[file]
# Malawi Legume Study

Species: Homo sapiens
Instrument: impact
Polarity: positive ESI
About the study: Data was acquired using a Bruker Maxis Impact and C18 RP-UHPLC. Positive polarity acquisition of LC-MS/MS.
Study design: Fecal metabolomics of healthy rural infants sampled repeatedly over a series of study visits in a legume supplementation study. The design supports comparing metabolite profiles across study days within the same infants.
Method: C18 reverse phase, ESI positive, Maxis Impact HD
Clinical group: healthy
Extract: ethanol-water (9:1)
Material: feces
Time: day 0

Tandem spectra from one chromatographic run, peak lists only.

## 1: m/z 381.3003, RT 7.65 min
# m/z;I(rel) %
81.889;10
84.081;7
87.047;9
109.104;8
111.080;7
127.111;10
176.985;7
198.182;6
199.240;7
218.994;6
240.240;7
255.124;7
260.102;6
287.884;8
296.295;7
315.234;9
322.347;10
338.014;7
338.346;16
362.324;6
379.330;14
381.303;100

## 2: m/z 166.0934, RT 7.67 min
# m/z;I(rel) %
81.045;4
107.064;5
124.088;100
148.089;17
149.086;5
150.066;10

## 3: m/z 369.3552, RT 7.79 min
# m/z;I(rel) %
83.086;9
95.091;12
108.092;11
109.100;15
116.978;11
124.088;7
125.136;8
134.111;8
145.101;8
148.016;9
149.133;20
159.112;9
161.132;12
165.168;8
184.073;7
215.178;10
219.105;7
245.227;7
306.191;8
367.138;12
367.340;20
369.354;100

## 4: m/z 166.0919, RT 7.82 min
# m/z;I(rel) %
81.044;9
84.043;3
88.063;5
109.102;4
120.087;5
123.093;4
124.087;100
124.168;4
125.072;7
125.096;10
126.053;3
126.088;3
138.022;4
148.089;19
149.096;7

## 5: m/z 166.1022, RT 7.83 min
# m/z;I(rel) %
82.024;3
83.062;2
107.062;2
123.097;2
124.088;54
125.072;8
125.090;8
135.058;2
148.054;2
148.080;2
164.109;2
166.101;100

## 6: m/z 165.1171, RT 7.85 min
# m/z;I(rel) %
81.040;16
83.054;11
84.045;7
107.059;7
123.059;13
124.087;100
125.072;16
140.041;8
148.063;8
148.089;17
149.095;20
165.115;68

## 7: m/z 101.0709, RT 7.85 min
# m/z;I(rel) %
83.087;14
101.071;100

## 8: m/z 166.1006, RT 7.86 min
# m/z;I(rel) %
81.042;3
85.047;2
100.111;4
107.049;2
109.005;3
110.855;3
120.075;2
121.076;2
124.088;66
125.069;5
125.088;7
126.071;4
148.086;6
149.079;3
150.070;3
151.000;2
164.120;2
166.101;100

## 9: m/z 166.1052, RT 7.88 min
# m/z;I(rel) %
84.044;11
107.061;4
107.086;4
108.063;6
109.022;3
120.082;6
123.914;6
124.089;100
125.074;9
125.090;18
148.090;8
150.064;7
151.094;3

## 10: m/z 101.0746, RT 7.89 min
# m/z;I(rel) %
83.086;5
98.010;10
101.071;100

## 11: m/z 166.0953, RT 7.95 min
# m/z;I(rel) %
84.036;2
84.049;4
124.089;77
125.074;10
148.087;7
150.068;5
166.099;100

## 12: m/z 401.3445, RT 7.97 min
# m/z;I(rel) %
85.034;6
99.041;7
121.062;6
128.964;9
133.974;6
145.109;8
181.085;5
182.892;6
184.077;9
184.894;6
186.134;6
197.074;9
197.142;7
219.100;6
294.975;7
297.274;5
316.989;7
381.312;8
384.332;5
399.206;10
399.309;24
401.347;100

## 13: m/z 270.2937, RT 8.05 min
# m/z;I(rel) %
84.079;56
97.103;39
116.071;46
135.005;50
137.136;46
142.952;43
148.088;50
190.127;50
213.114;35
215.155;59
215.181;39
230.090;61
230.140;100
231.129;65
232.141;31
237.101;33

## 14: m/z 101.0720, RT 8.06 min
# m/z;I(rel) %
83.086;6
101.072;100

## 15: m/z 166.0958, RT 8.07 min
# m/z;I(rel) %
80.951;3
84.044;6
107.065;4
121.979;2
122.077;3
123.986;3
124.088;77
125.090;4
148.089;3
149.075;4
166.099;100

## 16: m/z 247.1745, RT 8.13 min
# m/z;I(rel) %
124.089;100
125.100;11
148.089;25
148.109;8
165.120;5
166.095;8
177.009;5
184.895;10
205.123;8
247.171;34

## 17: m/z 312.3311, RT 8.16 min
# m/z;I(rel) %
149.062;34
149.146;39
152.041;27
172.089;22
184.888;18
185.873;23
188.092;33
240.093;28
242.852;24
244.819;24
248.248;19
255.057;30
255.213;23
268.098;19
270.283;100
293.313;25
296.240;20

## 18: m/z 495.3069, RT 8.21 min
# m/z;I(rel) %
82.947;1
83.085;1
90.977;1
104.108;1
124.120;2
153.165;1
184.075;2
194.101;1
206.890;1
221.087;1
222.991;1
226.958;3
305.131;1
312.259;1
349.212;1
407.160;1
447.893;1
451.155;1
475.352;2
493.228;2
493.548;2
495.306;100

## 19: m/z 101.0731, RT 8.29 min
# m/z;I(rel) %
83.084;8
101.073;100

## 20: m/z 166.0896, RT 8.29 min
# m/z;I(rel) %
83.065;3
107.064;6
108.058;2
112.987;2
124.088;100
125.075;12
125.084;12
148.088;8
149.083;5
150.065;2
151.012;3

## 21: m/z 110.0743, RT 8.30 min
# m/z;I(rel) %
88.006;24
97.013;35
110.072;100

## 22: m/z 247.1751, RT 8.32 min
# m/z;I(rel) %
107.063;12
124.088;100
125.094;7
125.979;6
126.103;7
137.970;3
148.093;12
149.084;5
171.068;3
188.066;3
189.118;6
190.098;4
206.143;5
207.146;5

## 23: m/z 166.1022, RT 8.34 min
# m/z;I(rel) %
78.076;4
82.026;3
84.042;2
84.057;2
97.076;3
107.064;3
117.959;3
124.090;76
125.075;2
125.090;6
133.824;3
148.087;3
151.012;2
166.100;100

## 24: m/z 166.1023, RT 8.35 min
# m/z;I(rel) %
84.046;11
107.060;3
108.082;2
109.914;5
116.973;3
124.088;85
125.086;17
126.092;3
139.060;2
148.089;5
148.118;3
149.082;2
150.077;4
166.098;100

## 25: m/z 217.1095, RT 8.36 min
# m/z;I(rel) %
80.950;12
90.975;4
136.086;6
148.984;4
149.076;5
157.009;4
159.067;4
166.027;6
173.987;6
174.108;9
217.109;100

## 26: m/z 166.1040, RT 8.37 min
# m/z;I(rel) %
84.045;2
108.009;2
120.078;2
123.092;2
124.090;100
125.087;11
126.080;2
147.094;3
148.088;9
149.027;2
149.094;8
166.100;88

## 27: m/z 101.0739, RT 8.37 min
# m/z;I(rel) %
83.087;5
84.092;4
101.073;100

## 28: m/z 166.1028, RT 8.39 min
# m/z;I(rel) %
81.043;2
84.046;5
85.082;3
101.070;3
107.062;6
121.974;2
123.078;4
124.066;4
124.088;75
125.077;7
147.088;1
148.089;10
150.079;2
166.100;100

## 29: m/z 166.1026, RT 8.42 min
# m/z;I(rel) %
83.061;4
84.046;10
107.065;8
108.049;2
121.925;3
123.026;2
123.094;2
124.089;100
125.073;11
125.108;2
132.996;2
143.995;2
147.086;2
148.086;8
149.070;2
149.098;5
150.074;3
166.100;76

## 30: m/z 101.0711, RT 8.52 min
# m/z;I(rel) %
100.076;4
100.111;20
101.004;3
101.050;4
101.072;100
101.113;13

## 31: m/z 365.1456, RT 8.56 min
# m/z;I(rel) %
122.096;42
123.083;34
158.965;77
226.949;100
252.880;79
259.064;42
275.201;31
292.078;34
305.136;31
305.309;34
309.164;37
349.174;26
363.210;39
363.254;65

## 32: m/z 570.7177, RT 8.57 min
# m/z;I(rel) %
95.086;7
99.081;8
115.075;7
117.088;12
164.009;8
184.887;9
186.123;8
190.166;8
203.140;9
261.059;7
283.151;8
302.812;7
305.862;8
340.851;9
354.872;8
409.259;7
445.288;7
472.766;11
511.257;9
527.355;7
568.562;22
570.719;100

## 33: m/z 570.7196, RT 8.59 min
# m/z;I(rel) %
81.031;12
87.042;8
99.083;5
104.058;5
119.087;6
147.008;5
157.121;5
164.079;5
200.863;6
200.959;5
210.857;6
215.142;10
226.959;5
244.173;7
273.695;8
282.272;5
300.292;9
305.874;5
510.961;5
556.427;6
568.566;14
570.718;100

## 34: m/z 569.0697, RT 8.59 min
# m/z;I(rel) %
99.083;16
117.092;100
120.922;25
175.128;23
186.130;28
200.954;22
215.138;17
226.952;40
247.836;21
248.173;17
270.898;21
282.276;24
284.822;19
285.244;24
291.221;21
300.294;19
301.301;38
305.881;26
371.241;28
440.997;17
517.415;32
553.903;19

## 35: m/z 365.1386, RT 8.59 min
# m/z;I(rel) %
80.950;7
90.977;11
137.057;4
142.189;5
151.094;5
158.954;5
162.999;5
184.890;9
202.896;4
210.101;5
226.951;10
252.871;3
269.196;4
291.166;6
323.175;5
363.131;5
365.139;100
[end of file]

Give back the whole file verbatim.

# Malawi Legume Study

Species: Homo sapiens
Instrument: impact
Polarity: positive ESI
About the study: Data was acquired using a Bruker Maxis Impact and C18 RP-UHPLC. Positive polarity acquisition of LC-MS/MS.
Study design: Fecal metabolomics of healthy rural infants sampled repeatedly over a series of study visits in a legume supplementation study. The design supports comparing metabolite profiles across study days within the same infants.
Method: C18 reverse phase, ESI positive, Maxis Impact HD
Clinical group: healthy
Extract: ethanol-water (9:1)
Material: feces
Time: day 0

Tandem spectra from one chromatographic run, peak lists only.

## 1: m/z 381.3003, RT 7.65 min
# m/z;I(rel) %
81.889;10
84.081;7
87.047;9
109.104;8
111.080;7
127.111;10
176.985;7
198.182;6
199.240;7
218.994;6
240.240;7
255.124;7
260.102;6
287.884;8
296.295;7
315.234;9
322.347;10
338.014;7
338.346;16
362.324;6
379.330;14
381.303;100

## 2: m/z 166.0934, RT 7.67 min
# m/z;I(rel) %
81.045;4
107.064;5
124.088;100
148.089;17
149.086;5
150.066;10

## 3: m/z 369.3552, RT 7.79 min
# m/z;I(rel) %
83.086;9
95.091;12
108.092;11
109.100;15
116.978;11
124.088;7
125.136;8
134.111;8
145.101;8
148.016;9
149.133;20
159.112;9
161.132;12
165.168;8
184.073;7
215.178;10
219.105;7
245.227;7
306.191;8
367.138;12
367.340;20
369.354;100

## 4: m/z 166.0919, RT 7.82 min
# m/z;I(rel) %
81.044;9
84.043;3
88.063;5
109.102;4
120.087;5
123.093;4
124.087;100
124.168;4
125.072;7
125.096;10
126.053;3
126.088;3
138.022;4
148.089;19
149.096;7

## 5: m/z 166.1022, RT 7.83 min
# m/z;I(rel) %
82.024;3
83.062;2
107.062;2
123.097;2
124.088;54
125.072;8
125.090;8
135.058;2
148.054;2
148.080;2
164.109;2
166.101;100

## 6: m/z 165.1171, RT 7.85 min
# m/z;I(rel) %
81.040;16
83.054;11
84.045;7
107.059;7
123.059;13
124.087;100
125.072;16
140.041;8
148.063;8
148.089;17
149.095;20
165.115;68

## 7: m/z 101.0709, RT 7.85 min
# m/z;I(rel) %
83.087;14
101.071;100

## 8: m/z 166.1006, RT 7.86 min
# m/z;I(rel) %
81.042;3
85.047;2
100.111;4
107.049;2
109.005;3
110.855;3
120.075;2
121.076;2
124.088;66
125.069;5
125.088;7
126.071;4
148.086;6
149.079;3
150.070;3
151.000;2
164.120;2
166.101;100

## 9: m/z 166.1052, RT 7.88 min
# m/z;I(rel) %
84.044;11
107.061;4
107.086;4
108.063;6
109.022;3
120.082;6
123.914;6
124.089;100
125.074;9
125.090;18
148.090;8
150.064;7
151.094;3

## 10: m/z 101.0746, RT 7.89 min
# m/z;I(rel) %
83.086;5
98.010;10
101.071;100

## 11: m/z 166.0953, RT 7.95 min
# m/z;I(rel) %
84.036;2
84.049;4
124.089;77
125.074;10
148.087;7
150.068;5
166.099;100

## 12: m/z 401.3445, RT 7.97 min
# m/z;I(rel) %
85.034;6
99.041;7
121.062;6
128.964;9
133.974;6
145.109;8
181.085;5
182.892;6
184.077;9
184.894;6
186.134;6
197.074;9
197.142;7
219.100;6
294.975;7
297.274;5
316.989;7
381.312;8
384.332;5
399.206;10
399.309;24
401.347;100

## 13: m/z 270.2937, RT 8.05 min
# m/z;I(rel) %
84.079;56
97.103;39
116.071;46
135.005;50
137.136;46
142.952;43
148.088;50
190.127;50
213.114;35
215.155;59
215.181;39
230.090;61
230.140;100
231.129;65
232.141;31
237.101;33

## 14: m/z 101.0720, RT 8.06 min
# m/z;I(rel) %
83.086;6
101.072;100

## 15: m/z 166.0958, RT 8.07 min
# m/z;I(rel) %
80.951;3
84.044;6
107.065;4
121.979;2
122.077;3
123.986;3
124.088;77
125.090;4
148.089;3
149.075;4
166.099;100

## 16: m/z 247.1745, RT 8.13 min
# m/z;I(rel) %
124.089;100
125.100;11
148.089;25
148.109;8
165.120;5
166.095;8
177.009;5
184.895;10
205.123;8
247.171;34

## 17: m/z 312.3311, RT 8.16 min
# m/z;I(rel) %
149.062;34
149.146;39
152.041;27
172.089;22
184.888;18
185.873;23
188.092;33
240.093;28
242.852;24
244.819;24
248.248;19
255.057;30
255.213;23
268.098;19
270.283;100
293.313;25
296.240;20

## 18: m/z 495.3069, RT 8.21 min
# m/z;I(rel) %
82.947;1
83.085;1
90.977;1
104.108;1
124.120;2
153.165;1
184.075;2
194.101;1
206.890;1
221.087;1
222.991;1
226.958;3
305.131;1
312.259;1
349.212;1
407.160;1
447.893;1
451.155;1
475.352;2
493.228;2
493.548;2
495.306;100

## 19: m/z 101.0731, RT 8.29 min
# m/z;I(rel) %
83.084;8
101.073;100

## 20: m/z 166.0896, RT 8.29 min
# m/z;I(rel) %
83.065;3
107.064;6
108.058;2
112.987;2
124.088;100
125.075;12
125.084;12
148.088;8
149.083;5
150.065;2
151.012;3

## 21: m/z 110.0743, RT 8.30 min
# m/z;I(rel) %
88.006;24
97.013;35
110.072;100

## 22: m/z 247.1751, RT 8.32 min
# m/z;I(rel) %
107.063;12
124.088;100
125.094;7
125.979;6
126.103;7
137.970;3
148.093;12
149.084;5
171.068;3
188.066;3
189.118;6
190.098;4
206.143;5
207.146;5

## 23: m/z 166.1022, RT 8.34 min
# m/z;I(rel) %
78.076;4
82.026;3
84.042;2
84.057;2
97.076;3
107.064;3
117.959;3
124.090;76
125.075;2
125.090;6
133.824;3
148.087;3
151.012;2
166.100;100

## 24: m/z 166.1023, RT 8.35 min
# m/z;I(rel) %
84.046;11
107.060;3
108.082;2
109.914;5
116.973;3
124.088;85
125.086;17
126.092;3
139.060;2
148.089;5
148.118;3
149.082;2
150.077;4
166.098;100

## 25: m/z 217.1095, RT 8.36 min
# m/z;I(rel) %
80.950;12
90.975;4
136.086;6
148.984;4
149.076;5
157.009;4
159.067;4
166.027;6
173.987;6
174.108;9
217.109;100

## 26: m/z 166.1040, RT 8.37 min
# m/z;I(rel) %
84.045;2
108.009;2
120.078;2
123.092;2
124.090;100
125.087;11
126.080;2
147.094;3
148.088;9
149.027;2
149.094;8
166.100;88

## 27: m/z 101.0739, RT 8.37 min
# m/z;I(rel) %
83.087;5
84.092;4
101.073;100

## 28: m/z 166.1028, RT 8.39 min
# m/z;I(rel) %
81.043;2
84.046;5
85.082;3
101.070;3
107.062;6
121.974;2
123.078;4
124.066;4
124.088;75
125.077;7
147.088;1
148.089;10
150.079;2
166.100;100

## 29: m/z 166.1026, RT 8.42 min
# m/z;I(rel) %
83.061;4
84.046;10
107.065;8
108.049;2
121.925;3
123.026;2
123.094;2
124.089;100
125.073;11
125.108;2
132.996;2
143.995;2
147.086;2
148.086;8
149.070;2
149.098;5
150.074;3
166.100;76

## 30: m/z 101.0711, RT 8.52 min
# m/z;I(rel) %
100.076;4
100.111;20
101.004;3
101.050;4
101.072;100
101.113;13

## 31: m/z 365.1456, RT 8.56 min
# m/z;I(rel) %
122.096;42
123.083;34
158.965;77
226.949;100
252.880;79
259.064;42
275.201;31
292.078;34
305.136;31
305.309;34
309.164;37
349.174;26
363.210;39
363.254;65

## 32: m/z 570.7177, RT 8.57 min
# m/z;I(rel) %
95.086;7
99.081;8
115.075;7
117.088;12
164.009;8
184.887;9
186.123;8
190.166;8
203.140;9
261.059;7
283.151;8
302.812;7
305.862;8
340.851;9
354.872;8
409.259;7
445.288;7
472.766;11
511.257;9
527.355;7
568.562;22
570.719;100

## 33: m/z 570.7196, RT 8.59 min
# m/z;I(rel) %
81.031;12
87.042;8
99.083;5
104.058;5
119.087;6
147.008;5
157.121;5
164.079;5
200.863;6
200.959;5
210.857;6
215.142;10
226.959;5
244.173;7
273.695;8
282.272;5
300.292;9
305.874;5
510.961;5
556.427;6
568.566;14
570.718;100

## 34: m/z 569.0697, RT 8.59 min
# m/z;I(rel) %
99.083;16
117.092;100
120.922;25
175.128;23
186.130;28
200.954;22
215.138;17
226.952;40
247.836;21
248.173;17
270.898;21
282.276;24
284.822;19
285.244;24
291.221;21
300.294;19
301.301;38
305.881;26
371.241;28
440.997;17
517.415;32
553.903;19

## 35: m/z 365.1386, RT 8.59 min
# m/z;I(rel) %
80.950;7
90.977;11
137.057;4
142.189;5
151.094;5
158.954;5
162.999;5
184.890;9
202.896;4
210.101;5
226.951;10
252.871;3
269.196;4
291.166;6
323.175;5
363.131;5
365.139;100